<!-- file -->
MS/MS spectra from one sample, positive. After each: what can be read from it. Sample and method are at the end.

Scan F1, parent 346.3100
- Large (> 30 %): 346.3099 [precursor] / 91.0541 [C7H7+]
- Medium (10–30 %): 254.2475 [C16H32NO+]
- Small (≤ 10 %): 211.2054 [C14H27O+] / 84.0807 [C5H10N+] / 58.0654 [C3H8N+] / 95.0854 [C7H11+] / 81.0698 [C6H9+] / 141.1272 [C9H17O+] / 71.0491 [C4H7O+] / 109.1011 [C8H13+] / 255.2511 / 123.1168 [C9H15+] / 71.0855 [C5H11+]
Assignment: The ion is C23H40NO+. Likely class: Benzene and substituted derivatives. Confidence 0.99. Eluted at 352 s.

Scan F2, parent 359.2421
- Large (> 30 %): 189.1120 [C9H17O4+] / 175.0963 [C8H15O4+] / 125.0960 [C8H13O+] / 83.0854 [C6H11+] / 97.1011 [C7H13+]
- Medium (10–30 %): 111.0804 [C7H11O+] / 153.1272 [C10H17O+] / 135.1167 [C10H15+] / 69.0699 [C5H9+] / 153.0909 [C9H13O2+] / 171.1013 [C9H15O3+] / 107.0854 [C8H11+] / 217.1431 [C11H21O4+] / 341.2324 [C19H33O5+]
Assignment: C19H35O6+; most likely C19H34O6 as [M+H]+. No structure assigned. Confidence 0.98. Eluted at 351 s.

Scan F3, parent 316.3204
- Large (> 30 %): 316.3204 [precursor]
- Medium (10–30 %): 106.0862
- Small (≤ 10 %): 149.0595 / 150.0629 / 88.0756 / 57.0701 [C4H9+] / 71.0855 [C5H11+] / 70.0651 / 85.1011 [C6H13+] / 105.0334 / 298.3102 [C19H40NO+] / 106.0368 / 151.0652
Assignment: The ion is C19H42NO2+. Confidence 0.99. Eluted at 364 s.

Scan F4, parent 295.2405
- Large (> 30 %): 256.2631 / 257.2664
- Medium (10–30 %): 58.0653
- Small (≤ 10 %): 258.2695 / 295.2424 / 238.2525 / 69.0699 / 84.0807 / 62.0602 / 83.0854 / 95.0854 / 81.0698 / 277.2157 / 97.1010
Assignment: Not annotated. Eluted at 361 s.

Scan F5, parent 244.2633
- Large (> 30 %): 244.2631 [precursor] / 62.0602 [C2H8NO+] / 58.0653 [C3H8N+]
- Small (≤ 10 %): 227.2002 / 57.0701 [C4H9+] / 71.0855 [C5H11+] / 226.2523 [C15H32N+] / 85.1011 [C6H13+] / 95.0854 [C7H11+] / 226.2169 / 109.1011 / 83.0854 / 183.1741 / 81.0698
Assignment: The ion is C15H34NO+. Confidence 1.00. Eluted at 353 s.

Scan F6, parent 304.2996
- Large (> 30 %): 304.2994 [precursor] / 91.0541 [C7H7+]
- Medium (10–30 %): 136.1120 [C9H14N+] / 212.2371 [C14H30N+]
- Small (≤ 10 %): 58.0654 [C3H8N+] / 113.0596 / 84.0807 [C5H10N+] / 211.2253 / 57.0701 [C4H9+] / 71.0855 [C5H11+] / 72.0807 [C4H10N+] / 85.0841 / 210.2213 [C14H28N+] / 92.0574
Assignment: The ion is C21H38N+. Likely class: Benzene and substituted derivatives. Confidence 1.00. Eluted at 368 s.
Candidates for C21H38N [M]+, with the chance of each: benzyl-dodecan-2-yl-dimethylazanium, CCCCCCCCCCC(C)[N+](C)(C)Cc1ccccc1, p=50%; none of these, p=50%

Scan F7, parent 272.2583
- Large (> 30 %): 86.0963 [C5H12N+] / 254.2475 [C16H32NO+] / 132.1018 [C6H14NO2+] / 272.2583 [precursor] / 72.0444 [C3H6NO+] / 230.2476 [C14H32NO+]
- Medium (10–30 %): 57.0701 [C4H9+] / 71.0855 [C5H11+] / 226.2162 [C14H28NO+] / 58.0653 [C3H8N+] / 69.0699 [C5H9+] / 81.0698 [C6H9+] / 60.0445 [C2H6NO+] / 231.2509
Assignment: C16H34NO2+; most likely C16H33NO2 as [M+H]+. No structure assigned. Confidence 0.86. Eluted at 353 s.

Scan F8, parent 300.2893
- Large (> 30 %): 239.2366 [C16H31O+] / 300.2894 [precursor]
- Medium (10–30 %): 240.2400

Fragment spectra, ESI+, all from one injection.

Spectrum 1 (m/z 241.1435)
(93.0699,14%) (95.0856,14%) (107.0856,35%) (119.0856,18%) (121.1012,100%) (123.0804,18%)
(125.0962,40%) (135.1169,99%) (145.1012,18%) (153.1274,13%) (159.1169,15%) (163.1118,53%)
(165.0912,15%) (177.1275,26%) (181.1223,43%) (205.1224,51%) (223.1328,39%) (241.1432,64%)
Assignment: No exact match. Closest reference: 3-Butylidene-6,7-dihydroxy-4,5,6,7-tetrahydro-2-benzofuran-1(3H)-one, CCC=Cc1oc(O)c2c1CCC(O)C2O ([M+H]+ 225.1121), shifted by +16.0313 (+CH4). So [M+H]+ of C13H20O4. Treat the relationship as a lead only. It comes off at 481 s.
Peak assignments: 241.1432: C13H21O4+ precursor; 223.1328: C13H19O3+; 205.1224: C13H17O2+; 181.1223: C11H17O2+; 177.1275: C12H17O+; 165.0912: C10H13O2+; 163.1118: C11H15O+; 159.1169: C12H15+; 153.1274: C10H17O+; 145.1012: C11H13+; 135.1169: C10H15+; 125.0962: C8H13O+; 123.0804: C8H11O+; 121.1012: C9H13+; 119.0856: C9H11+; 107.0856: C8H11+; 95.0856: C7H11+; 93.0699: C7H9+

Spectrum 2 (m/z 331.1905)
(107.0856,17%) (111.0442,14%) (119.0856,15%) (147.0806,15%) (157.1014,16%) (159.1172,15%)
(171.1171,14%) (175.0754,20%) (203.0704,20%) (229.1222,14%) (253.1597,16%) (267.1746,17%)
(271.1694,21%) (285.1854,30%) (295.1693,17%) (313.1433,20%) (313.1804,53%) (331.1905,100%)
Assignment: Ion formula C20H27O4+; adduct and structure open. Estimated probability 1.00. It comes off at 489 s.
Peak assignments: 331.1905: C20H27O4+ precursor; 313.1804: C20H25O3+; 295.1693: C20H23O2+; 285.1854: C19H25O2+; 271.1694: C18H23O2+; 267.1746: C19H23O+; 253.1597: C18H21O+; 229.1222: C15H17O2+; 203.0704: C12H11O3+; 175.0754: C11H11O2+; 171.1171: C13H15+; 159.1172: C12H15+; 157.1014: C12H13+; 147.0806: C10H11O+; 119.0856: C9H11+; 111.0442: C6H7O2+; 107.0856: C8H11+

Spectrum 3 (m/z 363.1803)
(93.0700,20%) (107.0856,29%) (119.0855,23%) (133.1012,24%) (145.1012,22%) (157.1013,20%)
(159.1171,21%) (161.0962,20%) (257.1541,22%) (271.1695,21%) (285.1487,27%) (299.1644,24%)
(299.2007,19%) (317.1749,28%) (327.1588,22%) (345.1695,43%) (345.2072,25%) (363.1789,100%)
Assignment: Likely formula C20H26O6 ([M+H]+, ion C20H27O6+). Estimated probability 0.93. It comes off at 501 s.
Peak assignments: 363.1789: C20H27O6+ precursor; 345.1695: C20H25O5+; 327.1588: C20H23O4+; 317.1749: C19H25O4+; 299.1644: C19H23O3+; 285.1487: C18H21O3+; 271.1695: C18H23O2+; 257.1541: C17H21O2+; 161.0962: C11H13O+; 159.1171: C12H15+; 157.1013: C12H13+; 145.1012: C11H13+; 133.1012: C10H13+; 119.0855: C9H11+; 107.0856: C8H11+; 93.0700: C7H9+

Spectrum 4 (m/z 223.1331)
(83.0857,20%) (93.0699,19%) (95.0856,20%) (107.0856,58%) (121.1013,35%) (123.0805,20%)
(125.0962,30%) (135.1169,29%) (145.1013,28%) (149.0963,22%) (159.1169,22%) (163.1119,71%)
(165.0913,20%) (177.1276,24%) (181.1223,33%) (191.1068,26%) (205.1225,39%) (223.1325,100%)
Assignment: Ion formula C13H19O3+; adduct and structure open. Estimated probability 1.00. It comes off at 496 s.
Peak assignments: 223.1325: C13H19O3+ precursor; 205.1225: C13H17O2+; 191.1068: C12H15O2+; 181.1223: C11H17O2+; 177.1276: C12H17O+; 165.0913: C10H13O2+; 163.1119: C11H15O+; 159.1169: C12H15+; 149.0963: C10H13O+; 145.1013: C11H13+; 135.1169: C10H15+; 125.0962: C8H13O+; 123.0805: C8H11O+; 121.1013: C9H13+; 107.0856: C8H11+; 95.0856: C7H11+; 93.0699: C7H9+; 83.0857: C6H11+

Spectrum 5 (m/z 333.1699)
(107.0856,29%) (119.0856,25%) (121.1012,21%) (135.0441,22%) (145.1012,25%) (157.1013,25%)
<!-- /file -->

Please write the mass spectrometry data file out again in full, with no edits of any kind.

MS/MS spectra from one sample, positive. After each: what can be read from it. Sample and method are at the end.

Scan F1, parent 346.3100
- Large (> 30 %): 346.3099 [precursor] / 91.0541 [C7H7+]
- Medium (10–30 %): 254.2475 [C16H32NO+]
- Small (≤ 10 %): 211.2054 [C14H27O+] / 84.0807 [C5H10N+] / 58.0654 [C3H8N+] / 95.0854 [C7H11+] / 81.0698 [C6H9+] / 141.1272 [C9H17O+] / 71.0491 [C4H7O+] / 109.1011 [C8H13+] / 255.2511 / 123.1168 [C9H15+] / 71.0855 [C5H11+]
Assignment: The ion is C23H40NO+. Likely class: Benzene and substituted derivatives. Confidence 0.99. Eluted at 352 s.

Scan F2, parent 359.2421
- Large (> 30 %): 189.1120 [C9H17O4+] / 175.0963 [C8H15O4+] / 125.0960 [C8H13O+] / 83.0854 [C6H11+] / 97.1011 [C7H13+]
- Medium (10–30 %): 111.0804 [C7H11O+] / 153.1272 [C10H17O+] / 135.1167 [C10H15+] / 69.0699 [C5H9+] / 153.0909 [C9H13O2+] / 171.1013 [C9H15O3+] / 107.0854 [C8H11+] / 217.1431 [C11H21O4+] / 341.2324 [C19H33O5+]
Assignment: C19H35O6+; most likely C19H34O6 as [M+H]+. No structure assigned. Confidence 0.98. Eluted at 351 s.

Scan F3, parent 316.3204
- Large (> 30 %): 316.3204 [precursor]
- Medium (10–30 %): 106.0862
- Small (≤ 10 %): 149.0595 / 150.0629 / 88.0756 / 57.0701 [C4H9+] / 71.0855 [C5H11+] / 70.0651 / 85.1011 [C6H13+] / 105.0334 / 298.3102 [C19H40NO+] / 106.0368 / 151.0652
Assignment: The ion is C19H42NO2+. Confidence 0.99. Eluted at 364 s.

Scan F4, parent 295.2405
- Large (> 30 %): 256.2631 / 257.2664
- Medium (10–30 %): 58.0653
- Small (≤ 10 %): 258.2695 / 295.2424 / 238.2525 / 69.0699 / 84.0807 / 62.0602 / 83.0854 / 95.0854 / 81.0698 / 277.2157 / 97.1010
Assignment: Not annotated. Eluted at 361 s.

Scan F5, parent 244.2633
- Large (> 30 %): 244.2631 [precursor] / 62.0602 [C2H8NO+] / 58.0653 [C3H8N+]
- Small (≤ 10 %): 227.2002 / 57.0701 [C4H9+] / 71.0855 [C5H11+] / 226.2523 [C15H32N+] / 85.1011 [C6H13+] / 95.0854 [C7H11+] / 226.2169 / 109.1011 / 83.0854 / 183.1741 / 81.0698
Assignment: The ion is C15H34NO+. Confidence 1.00. Eluted at 353 s.

Scan F6, parent 304.2996
- Large (> 30 %): 304.2994 [precursor] / 91.0541 [C7H7+]
- Medium (10–30 %): 136.1120 [C9H14N+] / 212.2371 [C14H30N+]
- Small (≤ 10 %): 58.0654 [C3H8N+] / 113.0596 / 84.0807 [C5H10N+] / 211.2253 / 57.0701 [C4H9+] / 71.0855 [C5H11+] / 72.0807 [C4H10N+] / 85.0841 / 210.2213 [C14H28N+] / 92.0574
Assignment: The ion is C21H38N+. Likely class: Benzene and substituted derivatives. Confidence 1.00. Eluted at 368 s.
Candidates for C21H38N [M]+, with the chance of each: benzyl-dodecan-2-yl-dimethylazanium, CCCCCCCCCCC(C)[N+](C)(C)Cc1ccccc1, p=50%; none of these, p=50%

Scan F7, parent 272.2583
- Large (> 30 %): 86.0963 [C5H12N+] / 254.2475 [C16H32NO+] / 132.1018 [C6H14NO2+] / 272.2583 [precursor] / 72.0444 [C3H6NO+] / 230.2476 [C14H32NO+]
- Medium (10–30 %): 57.0701 [C4H9+] / 71.0855 [C5H11+] / 226.2162 [C14H28NO+] / 58.0653 [C3H8N+] / 69.0699 [C5H9+] / 81.0698 [C6H9+] / 60.0445 [C2H6NO+] / 231.2509
Assignment: C16H34NO2+; most likely C16H33NO2 as [M+H]+. No structure assigned. Confidence 0.86. Eluted at 353 s.

Scan F8, parent 300.2893
- Large (> 30 %): 239.2366 [C16H31O+] / 300.2894 [precursor]
- Medium (10–30 %): 240.2400

Fragment spectra, ESI+, all from one injection.

Spectrum 1 (m/z 241.1435)
(93.0699,14%) (95.0856,14%) (107.0856,35%) (119.0856,18%) (121.1012,100%) (123.0804,18%)
(125.0962,40%) (135.1169,99%) (145.1012,18%) (153.1274,13%) (159.1169,15%) (163.1118,53%)
(165.0912,15%) (177.1275,26%) (181.1223,43%) (205.1224,51%) (223.1328,39%) (241.1432,64%)
Assignment: No exact match. Closest reference: 3-Butylidene-6,7-dihydroxy-4,5,6,7-tetrahydro-2-benzofuran-1(3H)-one, CCC=Cc1oc(O)c2c1CCC(O)C2O ([M+H]+ 225.1121), shifted by +16.0313 (+CH4). So [M+H]+ of C13H20O4. Treat the relationship as a lead only. It comes off at 481 s.
Peak assignments: 241.1432: C13H21O4+ precursor; 223.1328: C13H19O3+; 205.1224: C13H17O2+; 181.1223: C11H17O2+; 177.1275: C12H17O+; 165.0912: C10H13O2+; 163.1118: C11H15O+; 159.1169: C12H15+; 153.1274: C10H17O+; 145.1012: C11H13+; 135.1169: C10H15+; 125.0962: C8H13O+; 123.0804: C8H11O+; 121.1012: C9H13+; 119.0856: C9H11+; 107.0856: C8H11+; 95.0856: C7H11+; 93.0699: C7H9+

Spectrum 2 (m/z 331.1905)
(107.0856,17%) (111.0442,14%) (119.0856,15%) (147.0806,15%) (157.1014,16%) (159.1172,15%)
(171.1171,14%) (175.0754,20%) (203.0704,20%) (229.1222,14%) (253.1597,16%) (267.1746,17%)
(271.1694,21%) (285.1854,30%) (295.1693,17%) (313.1433,20%) (313.1804,53%) (331.1905,100%)
Assignment: Ion formula C20H27O4+; adduct and structure open. Estimated probability 1.00. It comes off at 489 s.
Peak assignments: 331.1905: C20H27O4+ precursor; 313.1804: C20H25O3+; 295.1693: C20H23O2+; 285.1854: C19H25O2+; 271.1694: C18H23O2+; 267.1746: C19H23O+; 253.1597: C18H21O+; 229.1222: C15H17O2+; 203.0704: C12H11O3+; 175.0754: C11H11O2+; 171.1171: C13H15+; 159.1172: C12H15+; 157.1014: C12H13+; 147.0806: C10H11O+; 119.0856: C9H11+; 111.0442: C6H7O2+; 107.0856: C8H11+

Spectrum 3 (m/z 363.1803)
(93.0700,20%) (107.0856,29%) (119.0855,23%) (133.1012,24%) (145.1012,22%) (157.1013,20%)
(159.1171,21%) (161.0962,20%) (257.1541,22%) (271.1695,21%) (285.1487,27%) (299.1644,24%)
(299.2007,19%) (317.1749,28%) (327.1588,22%) (345.1695,43%) (345.2072,25%) (363.1789,100%)
Assignment: Likely formula C20H26O6 ([M+H]+, ion C20H27O6+). Estimated probability 0.93. It comes off at 501 s.
Peak assignments: 363.1789: C20H27O6+ precursor; 345.1695: C20H25O5+; 327.1588: C20H23O4+; 317.1749: C19H25O4+; 299.1644: C19H23O3+; 285.1487: C18H21O3+; 271.1695: C18H23O2+; 257.1541: C17H21O2+; 161.0962: C11H13O+; 159.1171: C12H15+; 157.1013: C12H13+; 145.1012: C11H13+; 133.1012: C10H13+; 119.0855: C9H11+; 107.0856: C8H11+; 93.0700: C7H9+

Spectrum 4 (m/z 223.1331)
(83.0857,20%) (93.0699,19%) (95.0856,20%) (107.0856,58%) (121.1013,35%) (123.0805,20%)
(125.0962,30%) (135.1169,29%) (145.1013,28%) (149.0963,22%) (159.1169,22%) (163.1119,71%)
(165.0913,20%) (177.1276,24%) (181.1223,33%) (191.1068,26%) (205.1225,39%) (223.1325,100%)
Assignment: Ion formula C13H19O3+; adduct and structure open. Estimated probability 1.00. It comes off at 496 s.
Peak assignments: 223.1325: C13H19O3+ precursor; 205.1225: C13H17O2+; 191.1068: C12H15O2+; 181.1223: C11H17O2+; 177.1276: C12H17O+; 165.0913: C10H13O2+; 163.1119: C11H15O+; 159.1169: C12H15+; 149.0963: C10H13O+; 145.1013: C11H13+; 135.1169: C10H15+; 125.0962: C8H13O+; 123.0805: C8H11O+; 121.1013: C9H13+; 107.0856: C8H11+; 95.0856: C7H11+; 93.0699: C7H9+; 83.0857: C6H11+

Spectrum 5 (m/z 333.1699)
(107.0856,29%) (119.0856,25%) (121.1012,21%) (135.0441,22%) (145.1012,25%) (157.1013,25%)